Being an EMS worker is a demanding job that often requires heavy lifting and carrying, working in dangerous conditions and exposure to bodily fluids or other substances.

 These factors contribute to an injury rate for EMS workers that’s higher than the general workforce, with injuries seen most often in those who have worked the job longer or work more hours. Because of this, it’s important to know the most common causes of workplace injuries in the EMS field and what steps you can take to avoid them. 


Most Common Injuries

While many injuries can be suffered on the job, these are the most common:


Body Motion Injuries: These are often the result of heavy lifting, awkward postures, failure to prepare for lifting or a lack of rest while off work. These injuries often occur during routine job activities, such as pulling a patient from a bed to a stretcher, carrying a stretcher down a set of stairs or lifting a patient onto a backboard. 


Perhaps the most effective way to eliminate these injuries is using a powered cot, which lessens the force and muscle activity required. However, if one isn’t available to you, there are other preventative steps you can take, such as regularly performing strength and flexibility exercises or resting on your days off. Taking these steps will help prepare your body for lifting heavy and awkward objects and prevent overexertion. 


Exposure to Harmful Substances: Potential exposure to harmful substances is a reality of the job, with blood and needles being the most likely sources of exposure. 


The most effective way to avoid exposure is to use your PPE and adhere to standard precautions. While this may seem like an obvious tip, a recent study found that 38% of urban and 19% of rural EMS personnel inconsistently follow standard precautions. 


Following internal and national standards and protecting exposed orifices are simple steps you can take to reduce the risk of exposure while responding to an emergency.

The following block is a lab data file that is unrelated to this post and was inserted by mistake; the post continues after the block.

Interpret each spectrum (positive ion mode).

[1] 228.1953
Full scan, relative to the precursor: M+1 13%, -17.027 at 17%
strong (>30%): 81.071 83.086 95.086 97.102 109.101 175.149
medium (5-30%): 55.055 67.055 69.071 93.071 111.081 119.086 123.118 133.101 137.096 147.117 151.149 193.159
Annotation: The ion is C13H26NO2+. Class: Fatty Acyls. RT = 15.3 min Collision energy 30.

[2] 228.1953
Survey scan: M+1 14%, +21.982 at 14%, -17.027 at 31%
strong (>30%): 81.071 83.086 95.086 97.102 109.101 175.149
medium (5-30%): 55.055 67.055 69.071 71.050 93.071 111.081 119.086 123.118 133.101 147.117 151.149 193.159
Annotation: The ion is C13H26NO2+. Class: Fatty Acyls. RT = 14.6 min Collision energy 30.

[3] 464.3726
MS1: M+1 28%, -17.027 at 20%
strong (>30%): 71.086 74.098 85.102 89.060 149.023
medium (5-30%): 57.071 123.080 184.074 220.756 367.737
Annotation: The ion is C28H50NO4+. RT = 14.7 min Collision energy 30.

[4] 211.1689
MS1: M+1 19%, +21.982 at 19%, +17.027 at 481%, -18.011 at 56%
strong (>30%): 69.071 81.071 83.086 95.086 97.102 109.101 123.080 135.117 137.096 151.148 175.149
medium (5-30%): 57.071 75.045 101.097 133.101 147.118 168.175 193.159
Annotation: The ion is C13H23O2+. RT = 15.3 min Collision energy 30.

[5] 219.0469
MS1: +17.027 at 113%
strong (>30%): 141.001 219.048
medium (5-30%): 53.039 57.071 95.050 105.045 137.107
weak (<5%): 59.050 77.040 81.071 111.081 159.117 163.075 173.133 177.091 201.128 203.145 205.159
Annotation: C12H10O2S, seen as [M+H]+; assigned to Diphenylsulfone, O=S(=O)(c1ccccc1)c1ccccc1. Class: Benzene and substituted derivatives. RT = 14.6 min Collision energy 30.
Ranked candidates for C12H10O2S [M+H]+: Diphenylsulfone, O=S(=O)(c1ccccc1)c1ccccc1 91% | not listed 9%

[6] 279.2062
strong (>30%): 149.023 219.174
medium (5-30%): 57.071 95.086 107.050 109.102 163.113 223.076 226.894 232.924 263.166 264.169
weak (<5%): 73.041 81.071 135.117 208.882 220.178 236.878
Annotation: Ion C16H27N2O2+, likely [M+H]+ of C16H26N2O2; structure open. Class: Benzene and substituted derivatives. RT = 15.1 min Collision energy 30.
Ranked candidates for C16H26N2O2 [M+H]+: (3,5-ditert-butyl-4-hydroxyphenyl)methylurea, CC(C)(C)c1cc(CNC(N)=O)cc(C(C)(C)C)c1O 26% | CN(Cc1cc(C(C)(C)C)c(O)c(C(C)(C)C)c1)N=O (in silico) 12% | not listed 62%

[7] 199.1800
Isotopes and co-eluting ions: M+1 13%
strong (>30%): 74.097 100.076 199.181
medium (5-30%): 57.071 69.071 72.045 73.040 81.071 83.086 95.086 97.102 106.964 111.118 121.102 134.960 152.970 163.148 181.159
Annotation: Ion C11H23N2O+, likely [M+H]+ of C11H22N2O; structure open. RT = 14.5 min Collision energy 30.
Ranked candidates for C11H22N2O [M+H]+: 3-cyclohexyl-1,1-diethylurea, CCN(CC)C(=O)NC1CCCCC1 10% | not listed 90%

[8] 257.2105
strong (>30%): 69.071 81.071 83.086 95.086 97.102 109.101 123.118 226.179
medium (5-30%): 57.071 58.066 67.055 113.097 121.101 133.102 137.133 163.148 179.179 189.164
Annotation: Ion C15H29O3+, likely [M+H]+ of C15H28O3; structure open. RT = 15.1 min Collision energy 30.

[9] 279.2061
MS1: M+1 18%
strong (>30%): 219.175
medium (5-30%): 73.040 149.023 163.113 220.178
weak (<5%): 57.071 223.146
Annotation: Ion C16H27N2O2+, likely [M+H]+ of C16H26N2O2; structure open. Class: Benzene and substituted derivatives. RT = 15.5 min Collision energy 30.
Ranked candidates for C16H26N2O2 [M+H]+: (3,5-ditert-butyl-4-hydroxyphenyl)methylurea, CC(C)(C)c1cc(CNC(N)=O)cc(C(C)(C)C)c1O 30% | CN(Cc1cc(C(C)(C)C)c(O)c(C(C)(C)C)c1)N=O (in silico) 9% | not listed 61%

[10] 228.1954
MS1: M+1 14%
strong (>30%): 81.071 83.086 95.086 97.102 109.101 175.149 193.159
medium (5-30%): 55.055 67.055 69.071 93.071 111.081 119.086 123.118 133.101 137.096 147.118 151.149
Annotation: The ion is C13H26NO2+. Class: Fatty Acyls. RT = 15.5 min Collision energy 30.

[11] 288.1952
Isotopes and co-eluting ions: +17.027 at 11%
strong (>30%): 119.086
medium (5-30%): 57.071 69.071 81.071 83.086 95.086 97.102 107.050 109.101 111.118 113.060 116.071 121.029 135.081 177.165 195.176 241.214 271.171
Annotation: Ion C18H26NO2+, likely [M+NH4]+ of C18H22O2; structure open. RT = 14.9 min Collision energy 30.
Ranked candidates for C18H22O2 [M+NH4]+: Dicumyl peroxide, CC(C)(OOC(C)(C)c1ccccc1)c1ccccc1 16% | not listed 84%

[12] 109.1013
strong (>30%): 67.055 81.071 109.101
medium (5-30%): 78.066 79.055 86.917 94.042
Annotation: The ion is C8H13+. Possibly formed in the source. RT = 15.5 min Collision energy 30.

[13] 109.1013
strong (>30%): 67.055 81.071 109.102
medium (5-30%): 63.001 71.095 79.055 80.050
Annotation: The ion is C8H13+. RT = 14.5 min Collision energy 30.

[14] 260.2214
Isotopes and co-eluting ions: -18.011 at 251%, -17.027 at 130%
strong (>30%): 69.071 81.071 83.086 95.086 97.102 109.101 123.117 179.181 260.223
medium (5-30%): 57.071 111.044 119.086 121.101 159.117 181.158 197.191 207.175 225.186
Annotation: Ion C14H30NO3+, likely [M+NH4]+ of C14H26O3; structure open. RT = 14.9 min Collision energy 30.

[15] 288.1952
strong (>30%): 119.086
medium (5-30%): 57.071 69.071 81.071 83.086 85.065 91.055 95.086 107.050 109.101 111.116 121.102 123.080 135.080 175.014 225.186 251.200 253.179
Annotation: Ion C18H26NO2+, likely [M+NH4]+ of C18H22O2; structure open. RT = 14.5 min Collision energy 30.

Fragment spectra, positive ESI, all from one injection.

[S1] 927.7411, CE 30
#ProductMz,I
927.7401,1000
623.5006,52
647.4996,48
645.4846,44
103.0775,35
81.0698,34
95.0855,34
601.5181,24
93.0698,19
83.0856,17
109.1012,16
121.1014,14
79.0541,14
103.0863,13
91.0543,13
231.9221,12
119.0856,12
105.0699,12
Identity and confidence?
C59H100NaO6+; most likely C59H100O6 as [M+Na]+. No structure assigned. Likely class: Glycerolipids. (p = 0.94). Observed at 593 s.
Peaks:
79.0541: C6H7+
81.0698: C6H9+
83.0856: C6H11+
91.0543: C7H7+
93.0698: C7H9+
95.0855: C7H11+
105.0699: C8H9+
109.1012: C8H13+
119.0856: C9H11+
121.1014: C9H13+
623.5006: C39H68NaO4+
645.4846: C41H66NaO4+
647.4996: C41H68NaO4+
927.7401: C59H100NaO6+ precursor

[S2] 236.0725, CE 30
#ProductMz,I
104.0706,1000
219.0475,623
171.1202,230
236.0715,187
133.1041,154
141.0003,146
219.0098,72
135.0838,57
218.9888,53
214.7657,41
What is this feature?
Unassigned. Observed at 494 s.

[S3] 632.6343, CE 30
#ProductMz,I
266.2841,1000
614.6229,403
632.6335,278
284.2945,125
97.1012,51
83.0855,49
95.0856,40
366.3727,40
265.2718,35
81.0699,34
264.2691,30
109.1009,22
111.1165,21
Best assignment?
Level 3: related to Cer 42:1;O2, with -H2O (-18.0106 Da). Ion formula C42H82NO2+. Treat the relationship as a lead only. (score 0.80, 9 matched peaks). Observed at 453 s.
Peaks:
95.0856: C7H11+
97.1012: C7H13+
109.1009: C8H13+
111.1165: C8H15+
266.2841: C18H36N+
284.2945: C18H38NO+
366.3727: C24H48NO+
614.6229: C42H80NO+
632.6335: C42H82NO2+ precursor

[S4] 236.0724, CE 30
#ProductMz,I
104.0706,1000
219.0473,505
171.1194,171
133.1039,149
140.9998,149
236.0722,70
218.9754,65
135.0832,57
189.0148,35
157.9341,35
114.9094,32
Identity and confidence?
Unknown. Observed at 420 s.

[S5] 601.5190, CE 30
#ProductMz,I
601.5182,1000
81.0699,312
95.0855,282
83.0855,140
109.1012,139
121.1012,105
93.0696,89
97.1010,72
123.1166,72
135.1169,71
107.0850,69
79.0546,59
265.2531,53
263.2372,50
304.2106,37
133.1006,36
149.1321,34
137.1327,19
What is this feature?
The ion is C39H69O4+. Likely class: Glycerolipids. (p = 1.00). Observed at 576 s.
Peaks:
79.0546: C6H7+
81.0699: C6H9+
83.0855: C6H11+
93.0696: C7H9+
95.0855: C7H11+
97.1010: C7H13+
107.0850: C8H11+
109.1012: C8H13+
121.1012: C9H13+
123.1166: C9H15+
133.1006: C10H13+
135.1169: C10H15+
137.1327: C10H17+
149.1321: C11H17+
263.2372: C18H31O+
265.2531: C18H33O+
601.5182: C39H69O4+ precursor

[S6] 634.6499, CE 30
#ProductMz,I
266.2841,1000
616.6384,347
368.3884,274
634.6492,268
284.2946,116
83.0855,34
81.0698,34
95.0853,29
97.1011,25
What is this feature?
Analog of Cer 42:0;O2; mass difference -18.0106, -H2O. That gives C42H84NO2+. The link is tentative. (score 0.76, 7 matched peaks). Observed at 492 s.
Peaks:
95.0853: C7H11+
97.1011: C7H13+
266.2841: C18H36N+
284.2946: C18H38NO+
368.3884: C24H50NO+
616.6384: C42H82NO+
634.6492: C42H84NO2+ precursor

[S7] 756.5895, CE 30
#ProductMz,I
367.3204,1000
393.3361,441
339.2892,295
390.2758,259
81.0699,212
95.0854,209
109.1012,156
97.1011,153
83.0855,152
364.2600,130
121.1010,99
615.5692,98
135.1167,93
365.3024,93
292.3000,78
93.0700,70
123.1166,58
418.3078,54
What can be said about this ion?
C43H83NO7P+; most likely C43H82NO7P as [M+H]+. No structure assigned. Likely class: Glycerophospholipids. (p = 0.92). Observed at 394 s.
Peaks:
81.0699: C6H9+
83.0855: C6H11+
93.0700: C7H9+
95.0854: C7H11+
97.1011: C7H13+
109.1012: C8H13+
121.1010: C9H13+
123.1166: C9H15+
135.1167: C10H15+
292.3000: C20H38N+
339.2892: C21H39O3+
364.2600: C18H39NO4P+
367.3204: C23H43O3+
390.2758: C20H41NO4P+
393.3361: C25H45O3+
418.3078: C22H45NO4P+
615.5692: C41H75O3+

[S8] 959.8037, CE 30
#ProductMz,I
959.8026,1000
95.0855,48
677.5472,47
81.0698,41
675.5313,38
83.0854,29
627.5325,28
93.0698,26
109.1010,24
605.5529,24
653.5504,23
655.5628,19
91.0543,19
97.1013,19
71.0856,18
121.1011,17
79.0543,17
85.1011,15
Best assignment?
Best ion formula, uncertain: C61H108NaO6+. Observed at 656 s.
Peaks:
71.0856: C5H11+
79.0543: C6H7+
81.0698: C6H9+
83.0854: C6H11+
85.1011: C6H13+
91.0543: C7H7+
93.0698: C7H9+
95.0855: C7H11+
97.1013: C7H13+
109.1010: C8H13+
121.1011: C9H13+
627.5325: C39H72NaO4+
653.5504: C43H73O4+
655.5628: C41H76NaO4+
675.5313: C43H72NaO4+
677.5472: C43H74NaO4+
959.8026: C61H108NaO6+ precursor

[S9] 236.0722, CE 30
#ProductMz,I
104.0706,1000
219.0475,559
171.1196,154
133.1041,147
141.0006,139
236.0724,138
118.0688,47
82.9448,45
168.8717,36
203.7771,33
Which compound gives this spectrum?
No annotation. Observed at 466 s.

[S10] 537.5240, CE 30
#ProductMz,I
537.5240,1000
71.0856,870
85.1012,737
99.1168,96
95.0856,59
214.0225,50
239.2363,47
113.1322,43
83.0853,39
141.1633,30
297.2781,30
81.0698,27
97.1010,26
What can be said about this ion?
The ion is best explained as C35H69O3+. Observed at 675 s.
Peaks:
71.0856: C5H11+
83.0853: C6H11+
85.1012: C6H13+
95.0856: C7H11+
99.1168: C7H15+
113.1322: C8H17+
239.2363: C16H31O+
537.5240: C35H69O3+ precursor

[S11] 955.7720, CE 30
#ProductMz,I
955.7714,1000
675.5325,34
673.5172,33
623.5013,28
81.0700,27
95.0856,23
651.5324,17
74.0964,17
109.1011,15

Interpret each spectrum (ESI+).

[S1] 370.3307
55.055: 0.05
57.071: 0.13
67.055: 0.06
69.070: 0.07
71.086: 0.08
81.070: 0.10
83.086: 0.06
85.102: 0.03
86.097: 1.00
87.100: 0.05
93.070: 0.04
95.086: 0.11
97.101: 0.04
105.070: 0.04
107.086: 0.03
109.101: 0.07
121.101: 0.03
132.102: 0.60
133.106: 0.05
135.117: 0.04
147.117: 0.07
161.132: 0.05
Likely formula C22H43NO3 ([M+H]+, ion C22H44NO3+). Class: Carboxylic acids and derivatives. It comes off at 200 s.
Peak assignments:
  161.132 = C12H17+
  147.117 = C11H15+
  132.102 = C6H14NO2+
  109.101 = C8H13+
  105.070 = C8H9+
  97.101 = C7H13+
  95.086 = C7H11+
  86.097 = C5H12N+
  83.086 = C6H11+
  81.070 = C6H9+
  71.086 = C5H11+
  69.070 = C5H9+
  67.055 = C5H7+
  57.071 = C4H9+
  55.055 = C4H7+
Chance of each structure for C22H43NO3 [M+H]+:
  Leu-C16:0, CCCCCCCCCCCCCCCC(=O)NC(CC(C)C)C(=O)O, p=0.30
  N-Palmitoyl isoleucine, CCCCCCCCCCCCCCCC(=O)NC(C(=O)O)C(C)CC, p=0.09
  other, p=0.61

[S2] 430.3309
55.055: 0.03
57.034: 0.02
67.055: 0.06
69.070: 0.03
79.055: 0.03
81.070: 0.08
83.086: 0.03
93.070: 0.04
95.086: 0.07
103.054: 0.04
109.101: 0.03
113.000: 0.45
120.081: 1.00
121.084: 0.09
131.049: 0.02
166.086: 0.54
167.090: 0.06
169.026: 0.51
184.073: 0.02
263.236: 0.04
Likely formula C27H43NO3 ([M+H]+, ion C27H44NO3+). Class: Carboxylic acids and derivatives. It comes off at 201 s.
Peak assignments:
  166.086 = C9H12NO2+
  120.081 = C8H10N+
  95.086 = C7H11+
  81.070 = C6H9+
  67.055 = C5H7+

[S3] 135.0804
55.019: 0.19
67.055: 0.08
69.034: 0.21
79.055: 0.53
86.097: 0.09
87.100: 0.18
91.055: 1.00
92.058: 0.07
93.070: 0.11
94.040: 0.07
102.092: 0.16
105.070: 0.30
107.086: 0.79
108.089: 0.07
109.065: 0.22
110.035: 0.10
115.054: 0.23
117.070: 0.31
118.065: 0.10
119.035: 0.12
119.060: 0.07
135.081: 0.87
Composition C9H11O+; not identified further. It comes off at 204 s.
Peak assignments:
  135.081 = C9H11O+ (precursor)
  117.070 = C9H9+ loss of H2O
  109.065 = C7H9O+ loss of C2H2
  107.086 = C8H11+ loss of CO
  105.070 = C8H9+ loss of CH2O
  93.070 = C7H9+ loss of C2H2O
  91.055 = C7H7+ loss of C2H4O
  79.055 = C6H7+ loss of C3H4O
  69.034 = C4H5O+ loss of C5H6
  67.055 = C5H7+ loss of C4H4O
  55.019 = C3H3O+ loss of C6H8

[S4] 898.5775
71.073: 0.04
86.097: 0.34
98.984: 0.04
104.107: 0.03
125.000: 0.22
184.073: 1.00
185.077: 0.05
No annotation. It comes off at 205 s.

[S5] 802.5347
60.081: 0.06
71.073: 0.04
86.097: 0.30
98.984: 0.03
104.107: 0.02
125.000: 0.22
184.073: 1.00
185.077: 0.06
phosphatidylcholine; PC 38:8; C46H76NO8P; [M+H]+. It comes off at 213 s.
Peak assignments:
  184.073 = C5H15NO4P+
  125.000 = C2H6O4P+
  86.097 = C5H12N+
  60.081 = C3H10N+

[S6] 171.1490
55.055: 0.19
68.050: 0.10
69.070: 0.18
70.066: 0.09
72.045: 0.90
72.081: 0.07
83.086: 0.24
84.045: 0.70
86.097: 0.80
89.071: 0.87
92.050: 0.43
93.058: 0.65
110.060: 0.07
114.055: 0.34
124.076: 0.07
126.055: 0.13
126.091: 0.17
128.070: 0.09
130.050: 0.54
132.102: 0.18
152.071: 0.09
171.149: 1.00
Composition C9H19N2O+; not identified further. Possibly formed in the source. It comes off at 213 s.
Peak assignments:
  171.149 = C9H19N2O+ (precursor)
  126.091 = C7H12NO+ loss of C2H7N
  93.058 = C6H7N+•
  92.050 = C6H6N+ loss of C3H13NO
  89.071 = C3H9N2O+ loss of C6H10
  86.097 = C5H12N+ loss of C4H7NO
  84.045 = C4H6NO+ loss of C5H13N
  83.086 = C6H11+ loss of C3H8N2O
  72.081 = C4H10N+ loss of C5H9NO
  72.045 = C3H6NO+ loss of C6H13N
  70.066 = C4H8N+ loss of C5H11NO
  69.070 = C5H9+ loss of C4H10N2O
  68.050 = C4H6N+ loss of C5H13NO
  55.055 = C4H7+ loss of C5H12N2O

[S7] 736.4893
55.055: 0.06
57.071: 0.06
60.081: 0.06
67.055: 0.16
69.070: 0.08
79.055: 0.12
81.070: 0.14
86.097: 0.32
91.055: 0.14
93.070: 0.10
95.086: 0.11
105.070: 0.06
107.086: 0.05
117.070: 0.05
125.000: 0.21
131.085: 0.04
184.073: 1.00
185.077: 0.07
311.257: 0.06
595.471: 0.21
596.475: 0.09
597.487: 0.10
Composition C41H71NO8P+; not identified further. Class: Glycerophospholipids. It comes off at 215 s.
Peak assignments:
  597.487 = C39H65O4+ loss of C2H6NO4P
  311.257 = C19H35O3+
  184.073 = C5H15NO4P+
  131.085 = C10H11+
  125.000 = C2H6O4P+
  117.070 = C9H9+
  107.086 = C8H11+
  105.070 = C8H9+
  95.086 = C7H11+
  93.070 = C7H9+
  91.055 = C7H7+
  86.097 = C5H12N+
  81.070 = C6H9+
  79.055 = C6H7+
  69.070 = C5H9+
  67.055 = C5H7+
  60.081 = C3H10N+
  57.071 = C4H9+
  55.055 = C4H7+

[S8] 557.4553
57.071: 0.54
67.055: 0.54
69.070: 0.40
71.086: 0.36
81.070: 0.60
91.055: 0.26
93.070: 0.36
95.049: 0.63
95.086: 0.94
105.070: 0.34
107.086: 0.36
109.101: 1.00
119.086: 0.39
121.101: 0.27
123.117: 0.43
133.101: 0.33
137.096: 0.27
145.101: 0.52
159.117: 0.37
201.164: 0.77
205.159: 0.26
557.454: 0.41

Slips, Trips and Falls: As an EMS worker, you’ll often find yourself in situations that leave you susceptible to falling. Rushing on changing surface levels or in adverse conditions can cause you to slip or trip, and carrying patients or heavy objects reduces balance, making it easier to fall.  


While you may feel rushed or stressed during an emergency, take time to stop, survey the environment and look for clearer pathways if necessary. Additionally, slip-resistant shoes can reduce your risk of slipping when working in wet conditions. 


Motor Vehicle Incidents: While motor vehicle incidents are only the fourth most common type of injury for EMS workers, they’re the leading cause of death in the field and often occur at intersections. 


If you’re the ambulance driver, be sure to remain aware of your surroundings and, if possible, avoid intersections. If an intersection can’t be avoided, no matter what the situation is, change the siren tone while approaching the intersection and stop to look both ways before entering. 


Improperly stored or restrained equipment also increases the chance of injury during an accident for those in the ambulance’s patient compartment. The Society of Automotive Engineers J3043 guidelines should be followed at all times, meaning cabinets shouldn’t be overloaded, and equipment should be secured to walls with an appropriate onboard mount, such as SSCOR’s panel or bracket mounts.


Following these steps can help prevent an accident and stop equipment from becoming a high-speed projectile that can lead to injury or death. 


Taking Care of Yourself

While a patient’s health is likely your primary focus, it’s also important to focus on and care for yourself. Working in an industry that suffers high workplace injuries requires special attention. By taking care of your body, paying attention to your environment, wearing the proper gear and making sure the ambulance has the proper equipment, you can keep yourself healthy and continue working to provide patients the best treatment possible.